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Astrologer casts a horoscope with the Tables of Houses, Ephemerides and charts. Courtesy Fortean Picture Library.

Zolar (Bruce King) (1897–1976)

(religion, spiritualism, and occult)

Bruce King was born in Chicago, Illinois, on July 22, 1897. His parents were devout Roman Catholics who wanted King to be a priest. He dropped out of his freshman year of high school to study drama. Although he wrote and acted in his own play at age sixteen, King ended up selling men’s hats. He later worked as a travelling salesman, selling a line of men’s wholesale clothing. By the age of nineteen, he was making $20,000 per year and driving a red Roamer, which at that time was comparable to a Rolls Royce. A year later, he was in the army during World War I.

When he came out of the army, King headed for California. He went from menswear to the securities business, and quickly becoming a successful broker. In 1931, the Great Depression had begun and King bought a radio station in Los Angeles. There he found that the only person who made any real money was an astrologer known as “Kobar.” Kobar would give readings over the air and then sell horoscopes at one dollar each. King found that Kobar was selling more than 4,000 horoscopes per week. King made Kobar the station manager, but later both of them decided to quit. King went to New York; not finding what he wanted there, he decided to go back to his hometown, Chicago. He went to the local radio station and purchased seven and a half hours per week of air time and wired for Kobar to join him. They became partners, with Kobar doing the show and King managing the business. After only a month, they were making $5,000 per week from selling horoscopes at a dollar each. Within a few months they had the third highest rated radio show in Chicago. This inspired them to expand to Detroit, St. Louis, Wheeling, Columbus, Pittsburgh, and Fort Worth. In each city, King would hire an actor, give him a mystical name such as “Ramar” or “Yogar,” and have him read Kobar’s old scripts. They had to hire thirty women in Chicago to ship the horoscope orders.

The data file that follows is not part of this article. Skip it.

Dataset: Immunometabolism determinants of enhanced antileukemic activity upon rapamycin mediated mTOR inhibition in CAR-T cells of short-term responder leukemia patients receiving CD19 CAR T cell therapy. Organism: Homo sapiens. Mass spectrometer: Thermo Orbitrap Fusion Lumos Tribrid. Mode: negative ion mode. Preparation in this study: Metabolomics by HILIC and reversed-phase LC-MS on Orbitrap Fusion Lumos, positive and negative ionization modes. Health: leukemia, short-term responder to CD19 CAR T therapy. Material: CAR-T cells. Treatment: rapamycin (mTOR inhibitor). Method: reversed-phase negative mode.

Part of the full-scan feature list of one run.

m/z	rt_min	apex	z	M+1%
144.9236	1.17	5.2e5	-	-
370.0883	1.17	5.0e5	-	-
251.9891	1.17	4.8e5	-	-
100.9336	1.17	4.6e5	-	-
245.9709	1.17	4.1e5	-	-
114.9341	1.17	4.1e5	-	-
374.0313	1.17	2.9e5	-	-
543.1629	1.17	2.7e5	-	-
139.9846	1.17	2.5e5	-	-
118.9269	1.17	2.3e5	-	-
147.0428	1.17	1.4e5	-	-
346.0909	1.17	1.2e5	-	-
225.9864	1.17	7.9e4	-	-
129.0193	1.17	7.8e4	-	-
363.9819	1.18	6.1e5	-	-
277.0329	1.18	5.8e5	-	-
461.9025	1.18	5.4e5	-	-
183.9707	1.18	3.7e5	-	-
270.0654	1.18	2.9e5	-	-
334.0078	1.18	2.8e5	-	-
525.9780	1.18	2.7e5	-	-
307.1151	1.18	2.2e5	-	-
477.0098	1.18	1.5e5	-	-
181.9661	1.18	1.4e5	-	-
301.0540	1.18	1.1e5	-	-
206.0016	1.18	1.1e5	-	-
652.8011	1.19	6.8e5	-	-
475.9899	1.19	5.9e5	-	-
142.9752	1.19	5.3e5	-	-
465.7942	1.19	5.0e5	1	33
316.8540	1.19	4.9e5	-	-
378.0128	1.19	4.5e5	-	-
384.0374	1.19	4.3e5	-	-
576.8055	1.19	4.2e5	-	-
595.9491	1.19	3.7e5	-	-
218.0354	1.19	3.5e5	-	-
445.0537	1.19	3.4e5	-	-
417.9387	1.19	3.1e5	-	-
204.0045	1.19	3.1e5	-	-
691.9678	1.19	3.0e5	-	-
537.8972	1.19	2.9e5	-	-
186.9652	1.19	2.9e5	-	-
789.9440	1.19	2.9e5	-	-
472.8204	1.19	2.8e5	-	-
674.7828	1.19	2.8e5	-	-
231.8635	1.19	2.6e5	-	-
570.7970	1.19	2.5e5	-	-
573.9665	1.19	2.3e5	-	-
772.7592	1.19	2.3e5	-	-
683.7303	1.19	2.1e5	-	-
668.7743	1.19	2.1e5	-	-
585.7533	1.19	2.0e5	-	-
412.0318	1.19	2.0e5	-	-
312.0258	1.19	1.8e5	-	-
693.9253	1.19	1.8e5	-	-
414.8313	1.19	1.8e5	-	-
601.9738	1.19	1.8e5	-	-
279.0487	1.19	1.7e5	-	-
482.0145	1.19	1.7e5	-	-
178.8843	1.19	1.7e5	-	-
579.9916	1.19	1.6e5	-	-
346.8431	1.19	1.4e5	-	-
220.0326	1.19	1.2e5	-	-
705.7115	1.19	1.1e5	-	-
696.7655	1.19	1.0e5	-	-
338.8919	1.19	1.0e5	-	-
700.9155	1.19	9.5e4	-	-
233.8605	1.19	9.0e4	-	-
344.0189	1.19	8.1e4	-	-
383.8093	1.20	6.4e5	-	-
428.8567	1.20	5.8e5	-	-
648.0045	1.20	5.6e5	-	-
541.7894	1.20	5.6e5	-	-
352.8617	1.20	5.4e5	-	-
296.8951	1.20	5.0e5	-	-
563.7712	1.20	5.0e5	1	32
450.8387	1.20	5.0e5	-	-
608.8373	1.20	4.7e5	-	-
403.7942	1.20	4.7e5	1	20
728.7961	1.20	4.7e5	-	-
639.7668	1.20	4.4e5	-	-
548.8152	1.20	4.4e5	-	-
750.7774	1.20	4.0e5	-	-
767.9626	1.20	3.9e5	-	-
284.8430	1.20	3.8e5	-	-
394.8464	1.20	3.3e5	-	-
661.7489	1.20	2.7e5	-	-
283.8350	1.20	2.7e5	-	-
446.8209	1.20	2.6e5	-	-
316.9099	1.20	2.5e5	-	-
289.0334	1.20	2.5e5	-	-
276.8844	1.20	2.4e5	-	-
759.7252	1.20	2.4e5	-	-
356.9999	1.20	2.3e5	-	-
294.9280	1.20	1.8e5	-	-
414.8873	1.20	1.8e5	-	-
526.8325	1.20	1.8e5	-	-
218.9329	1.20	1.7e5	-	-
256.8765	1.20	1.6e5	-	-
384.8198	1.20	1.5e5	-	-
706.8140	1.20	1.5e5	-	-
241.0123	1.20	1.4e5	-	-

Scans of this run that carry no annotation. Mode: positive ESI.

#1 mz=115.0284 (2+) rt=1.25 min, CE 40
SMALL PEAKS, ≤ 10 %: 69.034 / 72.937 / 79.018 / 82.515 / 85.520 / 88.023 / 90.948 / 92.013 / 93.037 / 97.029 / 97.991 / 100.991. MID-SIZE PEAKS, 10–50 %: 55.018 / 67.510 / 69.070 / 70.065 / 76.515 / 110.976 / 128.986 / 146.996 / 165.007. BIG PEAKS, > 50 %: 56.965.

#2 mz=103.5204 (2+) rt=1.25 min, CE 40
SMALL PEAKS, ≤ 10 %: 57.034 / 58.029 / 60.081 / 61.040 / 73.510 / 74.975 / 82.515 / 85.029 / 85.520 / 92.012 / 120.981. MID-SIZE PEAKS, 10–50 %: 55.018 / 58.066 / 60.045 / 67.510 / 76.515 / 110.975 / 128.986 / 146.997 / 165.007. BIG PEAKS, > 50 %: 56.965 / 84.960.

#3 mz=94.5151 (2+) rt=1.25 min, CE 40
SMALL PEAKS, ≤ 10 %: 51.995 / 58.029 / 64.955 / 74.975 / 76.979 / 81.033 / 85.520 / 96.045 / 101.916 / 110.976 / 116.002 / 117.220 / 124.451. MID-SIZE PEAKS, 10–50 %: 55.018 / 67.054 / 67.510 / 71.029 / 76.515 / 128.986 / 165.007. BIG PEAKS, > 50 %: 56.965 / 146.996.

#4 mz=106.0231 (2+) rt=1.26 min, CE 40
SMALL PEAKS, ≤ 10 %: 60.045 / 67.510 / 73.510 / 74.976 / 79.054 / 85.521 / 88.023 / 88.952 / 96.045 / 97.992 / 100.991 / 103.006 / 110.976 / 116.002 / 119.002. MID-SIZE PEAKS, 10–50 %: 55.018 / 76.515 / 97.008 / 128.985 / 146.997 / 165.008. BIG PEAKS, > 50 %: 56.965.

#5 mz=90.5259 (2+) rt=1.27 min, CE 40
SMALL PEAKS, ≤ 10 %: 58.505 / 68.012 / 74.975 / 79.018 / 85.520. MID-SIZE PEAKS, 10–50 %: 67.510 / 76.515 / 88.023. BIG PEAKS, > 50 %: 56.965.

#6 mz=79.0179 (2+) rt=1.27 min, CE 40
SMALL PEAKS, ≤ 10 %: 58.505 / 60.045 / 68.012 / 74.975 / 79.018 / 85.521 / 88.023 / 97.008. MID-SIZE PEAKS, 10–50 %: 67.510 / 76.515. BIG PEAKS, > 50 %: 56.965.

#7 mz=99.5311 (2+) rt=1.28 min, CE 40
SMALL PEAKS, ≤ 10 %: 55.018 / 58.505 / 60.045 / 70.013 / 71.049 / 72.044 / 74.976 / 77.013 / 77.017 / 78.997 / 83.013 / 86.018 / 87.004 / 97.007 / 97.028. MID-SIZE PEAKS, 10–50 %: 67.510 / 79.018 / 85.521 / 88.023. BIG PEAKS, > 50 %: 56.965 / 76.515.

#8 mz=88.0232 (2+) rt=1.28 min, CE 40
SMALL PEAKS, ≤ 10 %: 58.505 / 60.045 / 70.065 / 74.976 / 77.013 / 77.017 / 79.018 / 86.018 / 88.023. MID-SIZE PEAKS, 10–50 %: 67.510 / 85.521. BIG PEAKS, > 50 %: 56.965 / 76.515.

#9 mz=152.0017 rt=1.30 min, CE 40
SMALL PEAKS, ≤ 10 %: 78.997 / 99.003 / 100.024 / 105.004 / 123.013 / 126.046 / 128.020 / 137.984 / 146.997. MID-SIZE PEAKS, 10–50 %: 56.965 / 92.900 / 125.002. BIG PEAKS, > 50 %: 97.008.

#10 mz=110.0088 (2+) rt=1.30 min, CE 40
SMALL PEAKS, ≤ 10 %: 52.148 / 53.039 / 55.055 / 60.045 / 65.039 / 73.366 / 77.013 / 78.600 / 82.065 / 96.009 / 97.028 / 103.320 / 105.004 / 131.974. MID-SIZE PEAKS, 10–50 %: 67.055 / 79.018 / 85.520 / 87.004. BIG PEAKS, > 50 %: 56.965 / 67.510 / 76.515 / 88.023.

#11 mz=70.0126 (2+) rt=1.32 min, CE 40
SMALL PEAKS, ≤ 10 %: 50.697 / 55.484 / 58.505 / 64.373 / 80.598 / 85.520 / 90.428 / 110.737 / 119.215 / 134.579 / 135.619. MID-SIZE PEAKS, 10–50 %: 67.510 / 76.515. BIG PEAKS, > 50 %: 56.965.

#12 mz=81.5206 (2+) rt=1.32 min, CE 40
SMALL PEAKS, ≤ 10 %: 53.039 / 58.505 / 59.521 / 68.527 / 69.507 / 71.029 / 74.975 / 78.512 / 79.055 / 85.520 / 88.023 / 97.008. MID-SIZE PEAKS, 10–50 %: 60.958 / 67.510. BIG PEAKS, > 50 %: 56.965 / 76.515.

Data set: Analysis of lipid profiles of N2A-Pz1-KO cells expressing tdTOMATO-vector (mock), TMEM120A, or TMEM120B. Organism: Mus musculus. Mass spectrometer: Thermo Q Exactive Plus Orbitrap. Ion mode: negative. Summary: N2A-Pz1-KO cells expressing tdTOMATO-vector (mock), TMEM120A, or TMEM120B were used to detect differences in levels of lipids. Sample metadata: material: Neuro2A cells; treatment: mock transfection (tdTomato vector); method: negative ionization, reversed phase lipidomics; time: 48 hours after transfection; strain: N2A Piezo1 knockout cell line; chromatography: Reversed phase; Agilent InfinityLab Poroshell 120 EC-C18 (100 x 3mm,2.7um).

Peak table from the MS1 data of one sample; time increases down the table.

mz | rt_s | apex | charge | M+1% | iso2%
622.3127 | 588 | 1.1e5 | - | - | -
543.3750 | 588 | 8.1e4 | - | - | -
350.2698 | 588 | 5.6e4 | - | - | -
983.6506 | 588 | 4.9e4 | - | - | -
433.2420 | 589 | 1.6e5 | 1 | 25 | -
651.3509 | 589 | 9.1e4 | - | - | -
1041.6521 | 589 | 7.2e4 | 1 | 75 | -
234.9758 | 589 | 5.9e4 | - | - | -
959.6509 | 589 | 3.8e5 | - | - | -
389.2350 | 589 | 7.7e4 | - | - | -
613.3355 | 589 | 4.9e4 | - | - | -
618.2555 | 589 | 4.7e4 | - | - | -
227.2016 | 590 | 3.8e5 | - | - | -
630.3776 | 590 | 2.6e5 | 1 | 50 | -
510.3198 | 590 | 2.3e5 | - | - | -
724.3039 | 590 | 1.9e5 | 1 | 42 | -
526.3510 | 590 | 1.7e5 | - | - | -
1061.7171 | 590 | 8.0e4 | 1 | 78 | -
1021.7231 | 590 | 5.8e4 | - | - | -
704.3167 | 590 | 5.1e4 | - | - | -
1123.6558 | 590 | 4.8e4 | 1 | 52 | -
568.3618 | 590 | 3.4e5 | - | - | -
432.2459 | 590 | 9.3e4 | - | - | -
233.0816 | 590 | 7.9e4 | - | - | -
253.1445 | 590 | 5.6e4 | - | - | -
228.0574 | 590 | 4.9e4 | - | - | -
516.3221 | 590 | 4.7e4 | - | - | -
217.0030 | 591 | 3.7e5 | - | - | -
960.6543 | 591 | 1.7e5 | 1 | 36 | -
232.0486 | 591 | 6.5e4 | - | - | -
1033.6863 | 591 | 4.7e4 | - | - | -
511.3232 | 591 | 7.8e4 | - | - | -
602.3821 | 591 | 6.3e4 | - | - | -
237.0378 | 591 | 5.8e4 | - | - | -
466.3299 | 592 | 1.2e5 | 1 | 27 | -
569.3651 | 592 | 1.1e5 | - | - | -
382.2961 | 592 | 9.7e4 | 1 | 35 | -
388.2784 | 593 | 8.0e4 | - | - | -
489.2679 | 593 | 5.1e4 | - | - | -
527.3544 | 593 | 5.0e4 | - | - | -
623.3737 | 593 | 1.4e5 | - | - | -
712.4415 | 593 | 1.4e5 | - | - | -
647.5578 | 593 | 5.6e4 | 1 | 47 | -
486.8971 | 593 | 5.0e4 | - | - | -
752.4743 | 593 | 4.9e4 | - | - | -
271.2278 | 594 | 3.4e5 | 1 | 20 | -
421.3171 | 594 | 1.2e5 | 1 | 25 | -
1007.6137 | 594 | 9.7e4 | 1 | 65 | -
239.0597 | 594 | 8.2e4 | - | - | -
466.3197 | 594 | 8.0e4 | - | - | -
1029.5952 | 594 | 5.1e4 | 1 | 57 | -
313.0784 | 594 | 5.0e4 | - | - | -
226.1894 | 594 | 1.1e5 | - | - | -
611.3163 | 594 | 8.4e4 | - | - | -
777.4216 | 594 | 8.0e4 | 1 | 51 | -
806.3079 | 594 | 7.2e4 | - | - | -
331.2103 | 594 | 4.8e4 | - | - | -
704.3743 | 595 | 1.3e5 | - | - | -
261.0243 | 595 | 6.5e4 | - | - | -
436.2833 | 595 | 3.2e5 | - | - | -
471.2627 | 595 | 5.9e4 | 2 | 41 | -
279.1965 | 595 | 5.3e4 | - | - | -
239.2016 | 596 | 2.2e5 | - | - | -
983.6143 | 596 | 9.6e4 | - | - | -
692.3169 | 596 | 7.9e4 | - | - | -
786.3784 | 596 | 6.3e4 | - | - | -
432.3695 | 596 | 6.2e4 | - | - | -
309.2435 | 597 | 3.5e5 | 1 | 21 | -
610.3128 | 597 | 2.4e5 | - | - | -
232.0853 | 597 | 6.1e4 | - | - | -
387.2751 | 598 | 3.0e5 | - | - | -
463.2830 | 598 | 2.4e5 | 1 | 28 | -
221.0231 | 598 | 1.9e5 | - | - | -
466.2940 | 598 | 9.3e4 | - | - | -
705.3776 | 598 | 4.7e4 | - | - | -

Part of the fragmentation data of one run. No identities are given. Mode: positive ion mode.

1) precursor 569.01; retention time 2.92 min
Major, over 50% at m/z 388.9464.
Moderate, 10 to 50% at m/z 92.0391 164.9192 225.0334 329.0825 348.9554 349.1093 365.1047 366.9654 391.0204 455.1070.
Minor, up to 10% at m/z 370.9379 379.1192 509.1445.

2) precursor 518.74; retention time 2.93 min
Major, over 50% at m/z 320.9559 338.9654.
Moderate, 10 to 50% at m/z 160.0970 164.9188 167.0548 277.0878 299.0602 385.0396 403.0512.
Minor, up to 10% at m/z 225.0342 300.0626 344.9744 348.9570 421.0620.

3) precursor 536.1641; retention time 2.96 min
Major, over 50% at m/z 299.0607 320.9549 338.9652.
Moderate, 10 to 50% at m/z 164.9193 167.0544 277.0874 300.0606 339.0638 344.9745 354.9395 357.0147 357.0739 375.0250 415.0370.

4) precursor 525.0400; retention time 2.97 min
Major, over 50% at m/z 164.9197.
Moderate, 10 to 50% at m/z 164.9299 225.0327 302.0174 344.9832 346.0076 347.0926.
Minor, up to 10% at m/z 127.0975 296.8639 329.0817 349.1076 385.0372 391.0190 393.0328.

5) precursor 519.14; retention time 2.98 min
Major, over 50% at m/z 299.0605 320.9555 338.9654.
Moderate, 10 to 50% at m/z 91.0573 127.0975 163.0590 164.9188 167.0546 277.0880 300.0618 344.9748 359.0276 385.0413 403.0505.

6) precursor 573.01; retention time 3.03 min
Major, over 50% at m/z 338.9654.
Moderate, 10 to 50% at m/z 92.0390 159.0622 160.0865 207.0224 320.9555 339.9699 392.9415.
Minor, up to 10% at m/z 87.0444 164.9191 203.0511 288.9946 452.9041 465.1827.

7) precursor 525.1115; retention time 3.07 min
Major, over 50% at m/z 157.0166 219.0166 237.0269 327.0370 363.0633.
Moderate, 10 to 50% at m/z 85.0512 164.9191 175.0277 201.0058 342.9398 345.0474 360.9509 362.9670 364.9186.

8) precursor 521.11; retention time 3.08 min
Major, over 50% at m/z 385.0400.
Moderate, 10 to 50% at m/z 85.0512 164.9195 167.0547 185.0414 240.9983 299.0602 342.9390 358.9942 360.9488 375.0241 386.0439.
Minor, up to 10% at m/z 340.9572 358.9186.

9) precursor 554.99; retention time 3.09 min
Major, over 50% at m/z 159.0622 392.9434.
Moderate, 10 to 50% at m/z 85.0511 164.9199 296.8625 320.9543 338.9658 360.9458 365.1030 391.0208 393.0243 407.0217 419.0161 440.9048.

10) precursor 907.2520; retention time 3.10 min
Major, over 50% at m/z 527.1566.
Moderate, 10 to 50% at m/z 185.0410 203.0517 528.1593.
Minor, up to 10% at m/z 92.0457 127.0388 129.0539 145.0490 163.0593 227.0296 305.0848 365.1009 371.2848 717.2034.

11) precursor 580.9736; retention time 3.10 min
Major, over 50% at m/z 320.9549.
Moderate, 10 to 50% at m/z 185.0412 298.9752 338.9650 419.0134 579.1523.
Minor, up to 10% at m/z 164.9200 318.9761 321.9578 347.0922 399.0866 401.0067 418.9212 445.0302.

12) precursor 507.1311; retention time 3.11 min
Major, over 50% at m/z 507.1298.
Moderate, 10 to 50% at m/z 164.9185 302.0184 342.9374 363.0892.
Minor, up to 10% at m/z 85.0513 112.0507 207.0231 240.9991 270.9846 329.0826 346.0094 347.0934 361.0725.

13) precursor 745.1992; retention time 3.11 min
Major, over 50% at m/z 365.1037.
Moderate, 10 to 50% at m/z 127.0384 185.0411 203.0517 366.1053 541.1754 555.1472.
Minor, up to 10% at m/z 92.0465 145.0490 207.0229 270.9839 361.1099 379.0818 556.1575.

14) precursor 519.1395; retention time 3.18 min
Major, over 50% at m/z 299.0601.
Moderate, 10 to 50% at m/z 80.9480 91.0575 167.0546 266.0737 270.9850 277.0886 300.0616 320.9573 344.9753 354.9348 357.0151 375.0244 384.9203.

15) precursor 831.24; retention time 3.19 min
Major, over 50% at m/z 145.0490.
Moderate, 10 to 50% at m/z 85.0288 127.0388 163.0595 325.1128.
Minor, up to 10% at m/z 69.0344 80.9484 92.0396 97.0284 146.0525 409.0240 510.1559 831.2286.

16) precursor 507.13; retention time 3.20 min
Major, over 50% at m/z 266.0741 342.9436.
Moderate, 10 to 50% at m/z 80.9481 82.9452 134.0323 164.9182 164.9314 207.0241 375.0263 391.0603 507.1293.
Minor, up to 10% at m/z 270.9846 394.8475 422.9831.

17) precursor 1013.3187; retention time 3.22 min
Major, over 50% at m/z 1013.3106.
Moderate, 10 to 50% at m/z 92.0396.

One day, quite unexpectedly, Kobar decided he was quitting and left the partnership. King himself then took over as “astrologer.” He armed himself with Kobar’s old scripts and starting reading astrology books. After only one show he knew he had found his niche. King later published the Official Astrology Magazine and started writing books on astrology, dreams, and other aspects of the occult.

In 1972, King met R. Donald Papon, who was editing Sybil Leek’s Astrology magazine and teaching astrology courses at New York City’s New School. They worked together for years on astrological projects and other ventures. In 1975, King was diagnosed with bone cancer and his health deteriorated. He died on January 15, 1976. In February 1979, King’s widow Billie died and left the Zolar Publishing Company and all rights to the Zolar name to Papon. Papon picked up the banner and has been writing “Zolar” books ever since. Zolar’s Book of the Spirits (1987) reviews Spiritualism and Spiritualist mediums around the country. It contains detailed summaries of many well known figures such as Daniel Dunglas Home, Arthur Ford, and the Fox Family, and reviews of Lily Dale and the National Spiritualist Association of Churches.


The Hermetic Order Temple Heliopolis: http://www.zolar-thoth.org/
Zolar: Zolar’s Book of the Spirits: All the Most Famous and Fabulous Lore about Contacting the Spirit World. New York, Prentice Hall, 1987